Sex workers initial reactions to plans to reform Amsterdam's Red Light District were somewhat tepid on Thursday, which is perhaps unsurprising considering their resistance to previous attempts to change the rules that govern the Dutch capital's De Wallen neighborhood.
Foxxy Angel, a member of the PROUD sex workers' union, told Dutch media outlets that "with these types of plans, you ensure that sex workers disappear from view," adding that the real problem was tourists who didn't know how to behave, not the escort industry.
Lennard Roubos, a member of the neighborhood council for the area including De Wallen, agreed. He said that he had seen many plans over the years to improve the sometimes dangerous and chaotic part of the city, but that promises from successive mayors had never been backed up by enforcement.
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On Wednesday, mayor Femke Halsema, the first woman to hold the post in Amsterdam's 700-year history, revealed four options to reign in what she called the "many-headed monster" in De Wallen caused by drunken tourists, bachelor parties, human trafficking and drug use.
"For many visitors, the sex workers have become no more than an attraction to look at. In some cases, this is accompanied by disruptive behavior and a disrespectful attitude to the sex workers in the windows," Halsema said in a statement.
"At the same time, there has also been a major increase in unlicensed, underground prostitution."
The first of Halsema's four options would be to close the curtains in licensed brothels, which she believes would decrease crowding and gawking.
Sex workers were skeptical. The chair of the organization Red Light United told Dutch outlet Nieuwsuur: "How are you going to attract customers if the curtain is closed?"
Another option would be to remove brothels from De Wallen altogether and move them to a less central part of the city. But this has also been criticized by advocates for the safety risks it poses to sex workers if they do not have immediate access to emergency services.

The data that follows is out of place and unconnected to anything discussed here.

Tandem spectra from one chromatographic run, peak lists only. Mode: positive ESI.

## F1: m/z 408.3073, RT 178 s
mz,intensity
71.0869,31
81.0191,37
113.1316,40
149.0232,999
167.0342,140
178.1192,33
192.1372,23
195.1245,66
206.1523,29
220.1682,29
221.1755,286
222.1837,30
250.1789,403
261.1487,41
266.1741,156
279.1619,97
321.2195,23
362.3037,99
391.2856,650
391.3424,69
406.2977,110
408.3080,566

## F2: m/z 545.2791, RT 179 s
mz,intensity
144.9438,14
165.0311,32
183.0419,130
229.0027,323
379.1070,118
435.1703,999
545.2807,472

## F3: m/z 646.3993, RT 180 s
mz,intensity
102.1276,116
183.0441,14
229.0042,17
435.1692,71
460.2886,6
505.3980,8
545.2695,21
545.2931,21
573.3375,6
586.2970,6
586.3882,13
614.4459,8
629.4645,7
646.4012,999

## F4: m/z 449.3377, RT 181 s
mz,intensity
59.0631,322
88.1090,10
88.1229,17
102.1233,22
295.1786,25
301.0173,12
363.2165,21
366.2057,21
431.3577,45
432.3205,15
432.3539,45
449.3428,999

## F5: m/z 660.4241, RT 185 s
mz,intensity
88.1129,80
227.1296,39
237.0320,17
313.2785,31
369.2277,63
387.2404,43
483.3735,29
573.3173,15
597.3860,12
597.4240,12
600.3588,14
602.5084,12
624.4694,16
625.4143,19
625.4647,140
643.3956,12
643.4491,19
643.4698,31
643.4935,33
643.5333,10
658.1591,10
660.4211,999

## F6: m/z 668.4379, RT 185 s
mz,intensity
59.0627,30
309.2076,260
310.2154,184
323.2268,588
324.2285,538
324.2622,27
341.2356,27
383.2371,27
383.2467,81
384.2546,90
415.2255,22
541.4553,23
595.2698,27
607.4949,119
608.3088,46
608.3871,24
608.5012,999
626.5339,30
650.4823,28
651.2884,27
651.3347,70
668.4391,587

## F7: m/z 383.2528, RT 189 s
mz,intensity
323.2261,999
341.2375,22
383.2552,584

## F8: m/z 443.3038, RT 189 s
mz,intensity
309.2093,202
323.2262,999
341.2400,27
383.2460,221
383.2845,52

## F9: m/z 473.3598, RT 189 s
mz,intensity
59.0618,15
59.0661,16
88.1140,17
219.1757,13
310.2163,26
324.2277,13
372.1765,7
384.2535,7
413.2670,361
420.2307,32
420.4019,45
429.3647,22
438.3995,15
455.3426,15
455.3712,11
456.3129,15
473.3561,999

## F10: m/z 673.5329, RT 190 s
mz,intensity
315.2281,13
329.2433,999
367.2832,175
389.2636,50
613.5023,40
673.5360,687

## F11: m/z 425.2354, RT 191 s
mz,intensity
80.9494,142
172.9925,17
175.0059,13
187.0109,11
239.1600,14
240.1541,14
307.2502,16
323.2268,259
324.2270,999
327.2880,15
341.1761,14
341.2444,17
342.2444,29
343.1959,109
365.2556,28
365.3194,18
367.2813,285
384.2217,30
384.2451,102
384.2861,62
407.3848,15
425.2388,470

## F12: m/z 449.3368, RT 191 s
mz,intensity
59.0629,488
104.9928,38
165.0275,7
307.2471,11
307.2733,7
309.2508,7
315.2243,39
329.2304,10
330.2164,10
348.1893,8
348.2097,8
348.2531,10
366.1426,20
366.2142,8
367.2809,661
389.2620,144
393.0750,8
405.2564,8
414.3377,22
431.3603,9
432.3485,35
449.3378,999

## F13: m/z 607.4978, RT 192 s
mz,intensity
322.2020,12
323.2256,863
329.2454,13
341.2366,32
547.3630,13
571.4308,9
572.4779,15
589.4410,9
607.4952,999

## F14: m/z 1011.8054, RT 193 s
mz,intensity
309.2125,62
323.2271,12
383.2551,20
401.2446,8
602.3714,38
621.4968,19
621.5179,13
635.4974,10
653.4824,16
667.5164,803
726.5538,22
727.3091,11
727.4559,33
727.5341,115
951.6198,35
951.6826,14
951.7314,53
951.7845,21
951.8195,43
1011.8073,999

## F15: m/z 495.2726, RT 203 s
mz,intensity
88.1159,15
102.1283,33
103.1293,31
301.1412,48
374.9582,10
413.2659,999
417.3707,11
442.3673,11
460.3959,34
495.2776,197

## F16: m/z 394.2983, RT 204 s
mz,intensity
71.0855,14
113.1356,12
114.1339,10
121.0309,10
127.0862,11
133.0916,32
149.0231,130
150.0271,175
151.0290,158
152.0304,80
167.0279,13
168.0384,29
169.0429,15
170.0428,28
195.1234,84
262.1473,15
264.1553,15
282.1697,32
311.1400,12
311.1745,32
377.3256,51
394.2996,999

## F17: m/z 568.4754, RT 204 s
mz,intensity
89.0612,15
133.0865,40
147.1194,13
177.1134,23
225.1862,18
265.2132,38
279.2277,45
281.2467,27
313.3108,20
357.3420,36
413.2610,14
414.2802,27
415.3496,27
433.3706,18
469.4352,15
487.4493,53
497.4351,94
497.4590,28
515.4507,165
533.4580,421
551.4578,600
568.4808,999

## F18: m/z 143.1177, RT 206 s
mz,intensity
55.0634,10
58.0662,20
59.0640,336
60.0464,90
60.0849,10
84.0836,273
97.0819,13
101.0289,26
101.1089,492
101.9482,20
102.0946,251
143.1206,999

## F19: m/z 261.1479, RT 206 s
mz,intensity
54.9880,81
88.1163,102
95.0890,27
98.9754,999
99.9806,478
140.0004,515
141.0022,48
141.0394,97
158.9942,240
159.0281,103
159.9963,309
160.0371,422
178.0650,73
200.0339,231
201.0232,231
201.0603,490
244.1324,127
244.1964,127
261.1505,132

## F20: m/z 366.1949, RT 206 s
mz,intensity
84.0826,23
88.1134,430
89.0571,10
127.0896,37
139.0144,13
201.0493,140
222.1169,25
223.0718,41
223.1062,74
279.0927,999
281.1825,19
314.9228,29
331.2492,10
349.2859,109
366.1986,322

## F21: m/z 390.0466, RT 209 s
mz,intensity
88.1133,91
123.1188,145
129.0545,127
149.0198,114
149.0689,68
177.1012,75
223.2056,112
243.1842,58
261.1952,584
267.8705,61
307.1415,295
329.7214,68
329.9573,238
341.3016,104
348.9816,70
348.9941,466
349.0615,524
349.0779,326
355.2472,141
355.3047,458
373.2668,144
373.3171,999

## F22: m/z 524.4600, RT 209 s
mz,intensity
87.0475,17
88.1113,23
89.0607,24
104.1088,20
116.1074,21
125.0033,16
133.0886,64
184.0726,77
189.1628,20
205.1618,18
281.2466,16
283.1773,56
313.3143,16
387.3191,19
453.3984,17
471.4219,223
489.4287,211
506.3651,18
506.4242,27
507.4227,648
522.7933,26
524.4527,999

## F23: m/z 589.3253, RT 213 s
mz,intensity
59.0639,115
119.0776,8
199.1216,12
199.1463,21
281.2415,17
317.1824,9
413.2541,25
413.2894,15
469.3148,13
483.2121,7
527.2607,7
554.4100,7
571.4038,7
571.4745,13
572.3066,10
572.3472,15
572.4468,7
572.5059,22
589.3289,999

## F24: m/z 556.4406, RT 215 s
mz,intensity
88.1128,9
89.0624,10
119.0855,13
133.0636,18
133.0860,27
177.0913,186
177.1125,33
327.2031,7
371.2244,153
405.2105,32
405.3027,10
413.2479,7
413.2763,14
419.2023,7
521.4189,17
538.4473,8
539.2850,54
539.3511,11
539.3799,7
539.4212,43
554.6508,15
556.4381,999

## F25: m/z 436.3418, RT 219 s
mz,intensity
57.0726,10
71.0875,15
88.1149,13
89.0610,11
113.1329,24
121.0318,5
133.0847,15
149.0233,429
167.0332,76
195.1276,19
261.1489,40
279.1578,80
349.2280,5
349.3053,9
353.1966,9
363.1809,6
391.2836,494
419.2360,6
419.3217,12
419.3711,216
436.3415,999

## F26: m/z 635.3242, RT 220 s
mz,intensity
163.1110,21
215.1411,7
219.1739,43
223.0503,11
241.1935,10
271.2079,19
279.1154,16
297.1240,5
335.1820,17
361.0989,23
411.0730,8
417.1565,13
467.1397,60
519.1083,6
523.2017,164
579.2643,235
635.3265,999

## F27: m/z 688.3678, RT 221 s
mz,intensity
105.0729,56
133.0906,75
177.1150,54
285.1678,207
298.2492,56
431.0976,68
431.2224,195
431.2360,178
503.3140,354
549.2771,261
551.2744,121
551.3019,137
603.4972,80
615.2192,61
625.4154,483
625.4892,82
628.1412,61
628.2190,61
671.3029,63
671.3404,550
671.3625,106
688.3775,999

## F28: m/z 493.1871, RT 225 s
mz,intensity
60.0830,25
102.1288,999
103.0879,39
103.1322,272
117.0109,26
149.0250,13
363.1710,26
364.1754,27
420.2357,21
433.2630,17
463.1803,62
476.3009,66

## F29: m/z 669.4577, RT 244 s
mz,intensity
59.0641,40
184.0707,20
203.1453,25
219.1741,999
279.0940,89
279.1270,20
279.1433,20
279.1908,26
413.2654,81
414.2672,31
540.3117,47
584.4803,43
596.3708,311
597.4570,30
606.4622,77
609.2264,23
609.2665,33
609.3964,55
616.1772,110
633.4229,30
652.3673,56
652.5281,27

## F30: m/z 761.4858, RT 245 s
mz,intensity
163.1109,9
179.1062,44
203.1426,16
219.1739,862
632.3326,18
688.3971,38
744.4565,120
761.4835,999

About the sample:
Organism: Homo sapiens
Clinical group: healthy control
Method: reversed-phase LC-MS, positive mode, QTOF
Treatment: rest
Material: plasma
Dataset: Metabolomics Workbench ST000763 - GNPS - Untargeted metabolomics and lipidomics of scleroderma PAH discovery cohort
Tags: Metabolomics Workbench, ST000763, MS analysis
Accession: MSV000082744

The other two proposals include relocating some of the brothels to other districts of Amsterdam, or even increasing the number of windows to reduce pressure on individual sex workers.
Sex work to stay legal
Halsema has made it clear that she does not want to criminalize sex work. Most experts agree that making sex work illegal increases the likelihood of trafficking and assault.
"We legalized prostitution because we thought and still think that legal prostitution gives a woman a chance to be autonomous, independent," she said.
"Criminalizing prostitution has been done in the United States, which I think makes women extra vulnerable."
Amsterdam's city council has already approved a measure to stop group tours from entering De Wallen, as these can often make the narrow streets in the neighborhood impassable. They also decreased the overall number of people allowed on tours fro 20 to 15, as the whole city grapples with the issues brought on by overtourism — especially tourism driven by legal prostitution and the sale of cannabis.
The new regulations also ban free tours, which have increased in popularity in recent years. The idea behind these tours is that there is no up front fee, but participants are encouraged to leave a small donation to the tour guide afterward.
Mayor Halsema is set to meet with sex workers, business representatives and concerned citizens in a series of town hall meetings throughout July to discuss her plans. The most popular proposals will then be brought to the city council for a vote.